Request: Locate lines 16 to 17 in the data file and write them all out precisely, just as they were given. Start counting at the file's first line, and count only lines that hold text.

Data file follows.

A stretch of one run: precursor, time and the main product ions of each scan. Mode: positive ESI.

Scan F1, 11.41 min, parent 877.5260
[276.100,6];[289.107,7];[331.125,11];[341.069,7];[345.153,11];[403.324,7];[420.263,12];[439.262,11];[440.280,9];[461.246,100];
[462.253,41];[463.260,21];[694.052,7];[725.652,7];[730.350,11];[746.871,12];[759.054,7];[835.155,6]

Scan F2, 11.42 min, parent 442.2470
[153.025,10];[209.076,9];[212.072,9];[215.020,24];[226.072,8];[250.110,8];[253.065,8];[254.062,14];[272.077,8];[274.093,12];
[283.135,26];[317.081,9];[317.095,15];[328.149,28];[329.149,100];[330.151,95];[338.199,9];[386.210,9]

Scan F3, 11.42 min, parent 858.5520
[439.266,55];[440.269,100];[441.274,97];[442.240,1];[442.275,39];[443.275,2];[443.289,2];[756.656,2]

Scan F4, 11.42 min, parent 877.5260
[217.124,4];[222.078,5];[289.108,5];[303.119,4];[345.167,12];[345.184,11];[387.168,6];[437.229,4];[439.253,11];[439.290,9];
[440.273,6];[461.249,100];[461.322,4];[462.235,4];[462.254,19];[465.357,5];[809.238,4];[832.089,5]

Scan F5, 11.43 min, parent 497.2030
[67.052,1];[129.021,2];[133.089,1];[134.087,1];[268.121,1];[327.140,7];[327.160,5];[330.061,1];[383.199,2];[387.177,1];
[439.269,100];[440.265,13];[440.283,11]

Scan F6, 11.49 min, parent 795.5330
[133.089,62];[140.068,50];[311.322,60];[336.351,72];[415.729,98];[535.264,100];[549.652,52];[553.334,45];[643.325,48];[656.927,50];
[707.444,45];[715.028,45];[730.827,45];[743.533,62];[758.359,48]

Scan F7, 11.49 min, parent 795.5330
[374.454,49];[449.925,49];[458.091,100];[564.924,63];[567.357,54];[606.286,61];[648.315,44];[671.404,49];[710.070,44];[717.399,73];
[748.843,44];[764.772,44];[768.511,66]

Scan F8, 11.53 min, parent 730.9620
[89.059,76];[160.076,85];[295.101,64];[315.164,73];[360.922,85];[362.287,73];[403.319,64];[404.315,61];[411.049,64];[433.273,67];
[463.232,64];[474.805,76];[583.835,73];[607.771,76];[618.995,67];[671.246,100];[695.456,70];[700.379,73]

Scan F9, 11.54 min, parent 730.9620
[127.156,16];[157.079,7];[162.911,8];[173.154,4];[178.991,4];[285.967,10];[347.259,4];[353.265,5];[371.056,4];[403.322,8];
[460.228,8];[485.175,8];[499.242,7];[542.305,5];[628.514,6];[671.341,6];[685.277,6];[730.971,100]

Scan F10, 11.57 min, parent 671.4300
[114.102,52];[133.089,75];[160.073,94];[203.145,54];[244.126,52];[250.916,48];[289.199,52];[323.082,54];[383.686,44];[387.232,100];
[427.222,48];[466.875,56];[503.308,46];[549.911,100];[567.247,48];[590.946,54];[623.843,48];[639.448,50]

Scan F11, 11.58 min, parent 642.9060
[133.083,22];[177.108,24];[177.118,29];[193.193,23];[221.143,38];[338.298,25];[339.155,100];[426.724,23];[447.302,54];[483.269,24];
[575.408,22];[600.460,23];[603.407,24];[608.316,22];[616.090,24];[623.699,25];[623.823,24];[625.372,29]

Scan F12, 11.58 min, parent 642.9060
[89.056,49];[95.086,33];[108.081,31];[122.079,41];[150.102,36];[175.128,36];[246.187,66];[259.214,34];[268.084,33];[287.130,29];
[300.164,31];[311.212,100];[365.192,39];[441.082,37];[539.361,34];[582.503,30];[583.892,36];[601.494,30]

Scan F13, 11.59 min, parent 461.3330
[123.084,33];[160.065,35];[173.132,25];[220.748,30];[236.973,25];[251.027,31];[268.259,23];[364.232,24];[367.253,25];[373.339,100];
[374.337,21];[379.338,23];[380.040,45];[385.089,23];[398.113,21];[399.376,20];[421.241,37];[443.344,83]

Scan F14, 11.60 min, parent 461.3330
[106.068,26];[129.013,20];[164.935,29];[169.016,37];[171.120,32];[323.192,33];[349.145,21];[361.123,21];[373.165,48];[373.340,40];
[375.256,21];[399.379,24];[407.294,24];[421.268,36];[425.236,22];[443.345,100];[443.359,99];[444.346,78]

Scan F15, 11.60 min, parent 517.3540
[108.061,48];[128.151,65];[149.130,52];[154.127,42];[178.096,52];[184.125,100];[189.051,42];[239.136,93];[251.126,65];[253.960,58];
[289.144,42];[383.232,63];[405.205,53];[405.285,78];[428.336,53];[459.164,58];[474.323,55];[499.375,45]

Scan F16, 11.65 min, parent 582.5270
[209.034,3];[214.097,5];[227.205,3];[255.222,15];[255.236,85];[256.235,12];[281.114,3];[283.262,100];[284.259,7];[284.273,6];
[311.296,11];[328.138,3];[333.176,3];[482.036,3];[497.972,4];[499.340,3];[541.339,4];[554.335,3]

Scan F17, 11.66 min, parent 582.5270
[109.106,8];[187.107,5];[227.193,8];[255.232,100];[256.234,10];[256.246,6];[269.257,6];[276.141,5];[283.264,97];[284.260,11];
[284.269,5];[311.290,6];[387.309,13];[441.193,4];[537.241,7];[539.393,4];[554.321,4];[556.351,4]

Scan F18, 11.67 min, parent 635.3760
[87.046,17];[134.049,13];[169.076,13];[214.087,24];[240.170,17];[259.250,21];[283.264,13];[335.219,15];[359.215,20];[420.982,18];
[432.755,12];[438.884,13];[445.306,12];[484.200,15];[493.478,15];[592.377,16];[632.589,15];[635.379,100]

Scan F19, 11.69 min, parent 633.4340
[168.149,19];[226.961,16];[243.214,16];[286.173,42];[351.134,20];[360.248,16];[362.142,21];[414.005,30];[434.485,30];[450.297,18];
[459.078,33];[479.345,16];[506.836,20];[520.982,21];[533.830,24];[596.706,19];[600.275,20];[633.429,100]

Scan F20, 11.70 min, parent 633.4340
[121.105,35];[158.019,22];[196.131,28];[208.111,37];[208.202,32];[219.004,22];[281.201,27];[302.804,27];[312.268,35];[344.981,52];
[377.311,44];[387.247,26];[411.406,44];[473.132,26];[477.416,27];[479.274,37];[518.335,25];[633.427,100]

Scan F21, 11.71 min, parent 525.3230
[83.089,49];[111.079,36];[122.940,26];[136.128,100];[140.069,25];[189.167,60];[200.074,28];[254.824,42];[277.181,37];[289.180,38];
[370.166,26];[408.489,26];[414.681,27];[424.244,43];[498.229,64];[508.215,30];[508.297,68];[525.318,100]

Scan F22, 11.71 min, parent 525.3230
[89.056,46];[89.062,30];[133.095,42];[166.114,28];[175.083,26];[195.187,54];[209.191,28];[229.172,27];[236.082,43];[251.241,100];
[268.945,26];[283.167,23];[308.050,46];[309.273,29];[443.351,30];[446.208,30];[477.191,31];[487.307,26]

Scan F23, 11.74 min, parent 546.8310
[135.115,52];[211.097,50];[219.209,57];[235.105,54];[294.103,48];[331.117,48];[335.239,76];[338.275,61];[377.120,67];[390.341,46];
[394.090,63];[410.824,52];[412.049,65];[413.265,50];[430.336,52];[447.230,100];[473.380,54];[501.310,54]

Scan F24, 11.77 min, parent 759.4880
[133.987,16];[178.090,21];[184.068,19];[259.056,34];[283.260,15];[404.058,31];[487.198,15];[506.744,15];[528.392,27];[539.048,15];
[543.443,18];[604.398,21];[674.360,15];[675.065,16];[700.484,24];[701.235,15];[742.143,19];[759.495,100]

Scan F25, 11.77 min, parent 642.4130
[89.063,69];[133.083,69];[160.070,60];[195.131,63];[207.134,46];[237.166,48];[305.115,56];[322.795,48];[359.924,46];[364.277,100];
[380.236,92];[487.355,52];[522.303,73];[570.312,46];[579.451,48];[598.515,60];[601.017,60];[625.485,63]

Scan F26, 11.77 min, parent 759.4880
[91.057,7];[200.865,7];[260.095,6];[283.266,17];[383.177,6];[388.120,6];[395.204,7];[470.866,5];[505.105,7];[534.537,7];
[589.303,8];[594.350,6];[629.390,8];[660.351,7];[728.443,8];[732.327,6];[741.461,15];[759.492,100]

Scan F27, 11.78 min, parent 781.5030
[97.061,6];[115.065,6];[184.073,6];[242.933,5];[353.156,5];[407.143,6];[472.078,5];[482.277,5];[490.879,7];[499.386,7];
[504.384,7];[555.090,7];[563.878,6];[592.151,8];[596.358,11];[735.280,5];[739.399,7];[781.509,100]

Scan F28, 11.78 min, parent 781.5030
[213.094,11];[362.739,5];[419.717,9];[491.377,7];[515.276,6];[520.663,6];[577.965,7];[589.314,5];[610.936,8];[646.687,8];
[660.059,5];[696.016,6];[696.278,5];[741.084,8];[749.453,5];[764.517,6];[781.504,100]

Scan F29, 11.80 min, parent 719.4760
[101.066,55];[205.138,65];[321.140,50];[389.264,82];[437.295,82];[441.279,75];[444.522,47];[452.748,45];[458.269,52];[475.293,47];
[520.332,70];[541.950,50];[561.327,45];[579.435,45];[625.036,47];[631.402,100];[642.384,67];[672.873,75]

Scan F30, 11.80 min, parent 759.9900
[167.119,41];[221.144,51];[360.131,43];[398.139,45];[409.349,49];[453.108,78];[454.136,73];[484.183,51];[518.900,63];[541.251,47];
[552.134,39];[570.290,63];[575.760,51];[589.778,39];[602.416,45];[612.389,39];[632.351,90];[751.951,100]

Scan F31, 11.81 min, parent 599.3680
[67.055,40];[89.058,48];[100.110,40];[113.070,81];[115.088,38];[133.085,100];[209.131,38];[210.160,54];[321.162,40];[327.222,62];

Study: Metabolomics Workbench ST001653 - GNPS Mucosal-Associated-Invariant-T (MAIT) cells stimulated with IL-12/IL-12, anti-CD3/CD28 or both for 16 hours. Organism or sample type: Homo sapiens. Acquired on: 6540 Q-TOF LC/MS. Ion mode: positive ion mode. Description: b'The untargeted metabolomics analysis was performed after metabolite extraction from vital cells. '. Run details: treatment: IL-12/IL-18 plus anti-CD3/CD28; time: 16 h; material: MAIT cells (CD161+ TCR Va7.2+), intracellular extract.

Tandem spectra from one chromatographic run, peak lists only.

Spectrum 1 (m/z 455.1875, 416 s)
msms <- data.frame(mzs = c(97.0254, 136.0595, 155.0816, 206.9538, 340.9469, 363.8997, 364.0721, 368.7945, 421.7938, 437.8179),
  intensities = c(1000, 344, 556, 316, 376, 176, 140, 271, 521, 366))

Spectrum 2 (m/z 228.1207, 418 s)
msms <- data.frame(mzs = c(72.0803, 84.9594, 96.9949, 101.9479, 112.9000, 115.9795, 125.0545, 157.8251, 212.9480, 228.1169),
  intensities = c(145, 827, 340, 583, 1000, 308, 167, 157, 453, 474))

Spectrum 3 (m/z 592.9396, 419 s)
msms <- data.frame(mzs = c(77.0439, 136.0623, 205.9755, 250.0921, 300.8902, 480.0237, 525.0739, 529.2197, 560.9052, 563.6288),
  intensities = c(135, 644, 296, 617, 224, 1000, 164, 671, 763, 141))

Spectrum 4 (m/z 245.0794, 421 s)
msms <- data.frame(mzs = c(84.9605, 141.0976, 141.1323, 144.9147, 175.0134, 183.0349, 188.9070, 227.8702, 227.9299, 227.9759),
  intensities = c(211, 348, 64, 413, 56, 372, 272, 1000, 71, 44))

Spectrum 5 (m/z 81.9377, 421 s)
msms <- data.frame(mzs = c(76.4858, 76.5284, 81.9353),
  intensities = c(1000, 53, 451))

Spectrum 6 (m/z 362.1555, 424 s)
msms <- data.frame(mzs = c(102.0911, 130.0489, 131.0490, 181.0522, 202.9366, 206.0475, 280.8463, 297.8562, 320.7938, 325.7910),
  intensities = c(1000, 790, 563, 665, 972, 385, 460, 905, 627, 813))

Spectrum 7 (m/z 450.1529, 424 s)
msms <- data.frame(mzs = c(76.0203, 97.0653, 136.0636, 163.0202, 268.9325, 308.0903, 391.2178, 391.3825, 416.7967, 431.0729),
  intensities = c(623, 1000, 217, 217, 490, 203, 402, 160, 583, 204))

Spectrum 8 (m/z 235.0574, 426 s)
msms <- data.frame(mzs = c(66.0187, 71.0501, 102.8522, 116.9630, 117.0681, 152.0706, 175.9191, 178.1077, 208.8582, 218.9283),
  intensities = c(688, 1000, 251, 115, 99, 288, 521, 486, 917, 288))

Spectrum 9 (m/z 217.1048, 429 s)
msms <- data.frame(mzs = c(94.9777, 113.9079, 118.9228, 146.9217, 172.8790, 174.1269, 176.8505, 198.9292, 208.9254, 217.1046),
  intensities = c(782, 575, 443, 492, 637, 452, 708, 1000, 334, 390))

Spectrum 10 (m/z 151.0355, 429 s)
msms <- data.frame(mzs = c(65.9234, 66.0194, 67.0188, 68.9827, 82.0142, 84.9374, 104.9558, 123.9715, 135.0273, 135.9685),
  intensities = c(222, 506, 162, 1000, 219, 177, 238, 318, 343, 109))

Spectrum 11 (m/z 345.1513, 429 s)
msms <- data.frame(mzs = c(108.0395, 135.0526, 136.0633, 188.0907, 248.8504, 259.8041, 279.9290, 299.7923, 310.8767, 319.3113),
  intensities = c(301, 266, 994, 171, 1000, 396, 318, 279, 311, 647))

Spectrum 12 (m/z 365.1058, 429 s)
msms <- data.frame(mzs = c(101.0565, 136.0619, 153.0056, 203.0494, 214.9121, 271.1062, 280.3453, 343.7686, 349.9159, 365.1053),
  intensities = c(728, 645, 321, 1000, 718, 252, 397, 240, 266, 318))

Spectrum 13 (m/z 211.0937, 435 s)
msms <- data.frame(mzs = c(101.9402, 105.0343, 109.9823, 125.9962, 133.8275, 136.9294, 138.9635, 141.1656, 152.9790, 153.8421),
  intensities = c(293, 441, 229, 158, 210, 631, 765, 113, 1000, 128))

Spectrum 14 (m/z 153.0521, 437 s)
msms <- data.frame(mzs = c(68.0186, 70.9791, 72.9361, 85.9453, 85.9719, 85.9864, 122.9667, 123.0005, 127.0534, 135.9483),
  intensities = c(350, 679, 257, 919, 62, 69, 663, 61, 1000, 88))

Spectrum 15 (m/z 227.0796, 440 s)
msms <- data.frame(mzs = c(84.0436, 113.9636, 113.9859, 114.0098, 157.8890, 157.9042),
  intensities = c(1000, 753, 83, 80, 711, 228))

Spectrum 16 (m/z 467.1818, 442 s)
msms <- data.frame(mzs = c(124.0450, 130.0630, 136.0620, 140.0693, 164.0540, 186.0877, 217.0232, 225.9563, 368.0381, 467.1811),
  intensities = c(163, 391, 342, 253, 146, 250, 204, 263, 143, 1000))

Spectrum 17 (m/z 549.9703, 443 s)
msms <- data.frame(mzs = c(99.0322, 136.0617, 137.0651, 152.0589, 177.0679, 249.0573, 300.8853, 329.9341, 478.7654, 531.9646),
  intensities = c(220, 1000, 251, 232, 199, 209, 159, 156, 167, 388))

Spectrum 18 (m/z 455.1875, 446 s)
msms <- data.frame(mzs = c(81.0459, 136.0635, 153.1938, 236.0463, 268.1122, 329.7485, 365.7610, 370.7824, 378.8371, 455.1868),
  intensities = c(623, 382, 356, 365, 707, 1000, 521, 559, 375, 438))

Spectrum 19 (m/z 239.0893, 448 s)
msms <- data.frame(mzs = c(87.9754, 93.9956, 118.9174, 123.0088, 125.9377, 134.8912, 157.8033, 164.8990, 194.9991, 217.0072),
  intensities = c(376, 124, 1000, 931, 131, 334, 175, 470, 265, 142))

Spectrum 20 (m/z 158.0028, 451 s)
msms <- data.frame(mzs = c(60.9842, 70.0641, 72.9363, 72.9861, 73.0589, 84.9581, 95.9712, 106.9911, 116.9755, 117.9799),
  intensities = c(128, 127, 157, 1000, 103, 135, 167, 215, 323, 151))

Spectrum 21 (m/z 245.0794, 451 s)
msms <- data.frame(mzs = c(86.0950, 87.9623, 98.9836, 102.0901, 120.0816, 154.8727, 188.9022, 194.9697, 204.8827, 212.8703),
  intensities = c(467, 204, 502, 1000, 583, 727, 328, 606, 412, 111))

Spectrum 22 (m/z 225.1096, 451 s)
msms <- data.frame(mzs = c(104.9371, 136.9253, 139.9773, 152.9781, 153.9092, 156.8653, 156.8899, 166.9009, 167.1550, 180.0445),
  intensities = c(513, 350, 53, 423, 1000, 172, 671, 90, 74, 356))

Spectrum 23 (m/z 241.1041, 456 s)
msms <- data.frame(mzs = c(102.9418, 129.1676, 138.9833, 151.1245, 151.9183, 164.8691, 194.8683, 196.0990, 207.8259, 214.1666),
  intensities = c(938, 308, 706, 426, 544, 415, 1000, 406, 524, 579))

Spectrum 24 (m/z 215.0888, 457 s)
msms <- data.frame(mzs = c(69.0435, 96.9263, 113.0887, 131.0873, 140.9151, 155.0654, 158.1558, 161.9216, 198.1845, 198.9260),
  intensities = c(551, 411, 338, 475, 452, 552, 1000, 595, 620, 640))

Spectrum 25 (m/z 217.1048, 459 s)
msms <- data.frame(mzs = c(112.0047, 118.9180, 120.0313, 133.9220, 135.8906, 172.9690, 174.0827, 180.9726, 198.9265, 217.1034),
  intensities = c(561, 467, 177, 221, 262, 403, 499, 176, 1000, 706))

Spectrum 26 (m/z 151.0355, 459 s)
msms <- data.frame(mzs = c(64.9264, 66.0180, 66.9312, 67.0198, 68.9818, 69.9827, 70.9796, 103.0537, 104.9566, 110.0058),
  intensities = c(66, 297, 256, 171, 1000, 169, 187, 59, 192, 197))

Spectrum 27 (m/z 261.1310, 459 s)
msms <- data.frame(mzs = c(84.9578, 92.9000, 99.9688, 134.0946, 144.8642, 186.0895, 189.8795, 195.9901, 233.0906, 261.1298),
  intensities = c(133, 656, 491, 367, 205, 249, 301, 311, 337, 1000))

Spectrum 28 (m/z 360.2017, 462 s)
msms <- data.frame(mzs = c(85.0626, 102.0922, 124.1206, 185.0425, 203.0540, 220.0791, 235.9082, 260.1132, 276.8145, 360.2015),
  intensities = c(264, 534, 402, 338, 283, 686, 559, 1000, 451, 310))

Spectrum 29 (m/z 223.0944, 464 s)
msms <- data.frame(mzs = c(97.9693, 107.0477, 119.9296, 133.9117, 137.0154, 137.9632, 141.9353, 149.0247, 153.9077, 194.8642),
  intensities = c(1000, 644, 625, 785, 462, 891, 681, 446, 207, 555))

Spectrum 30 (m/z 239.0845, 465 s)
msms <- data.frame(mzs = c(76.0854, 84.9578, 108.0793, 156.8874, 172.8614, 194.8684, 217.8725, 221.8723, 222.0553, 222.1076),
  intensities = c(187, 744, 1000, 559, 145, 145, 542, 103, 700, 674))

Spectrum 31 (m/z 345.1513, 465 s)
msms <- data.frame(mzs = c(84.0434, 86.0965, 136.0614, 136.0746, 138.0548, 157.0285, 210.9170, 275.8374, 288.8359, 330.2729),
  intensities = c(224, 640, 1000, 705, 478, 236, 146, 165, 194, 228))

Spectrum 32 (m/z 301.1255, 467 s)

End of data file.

Scan F6, 11.49 min, parent 795.5330
[133.089,62];[140.068,50];[311.322,60];[336.351,72];[415.729,98];[535.264,100];[549.652,52];[553.334,45];[643.325,48];[656.927,50];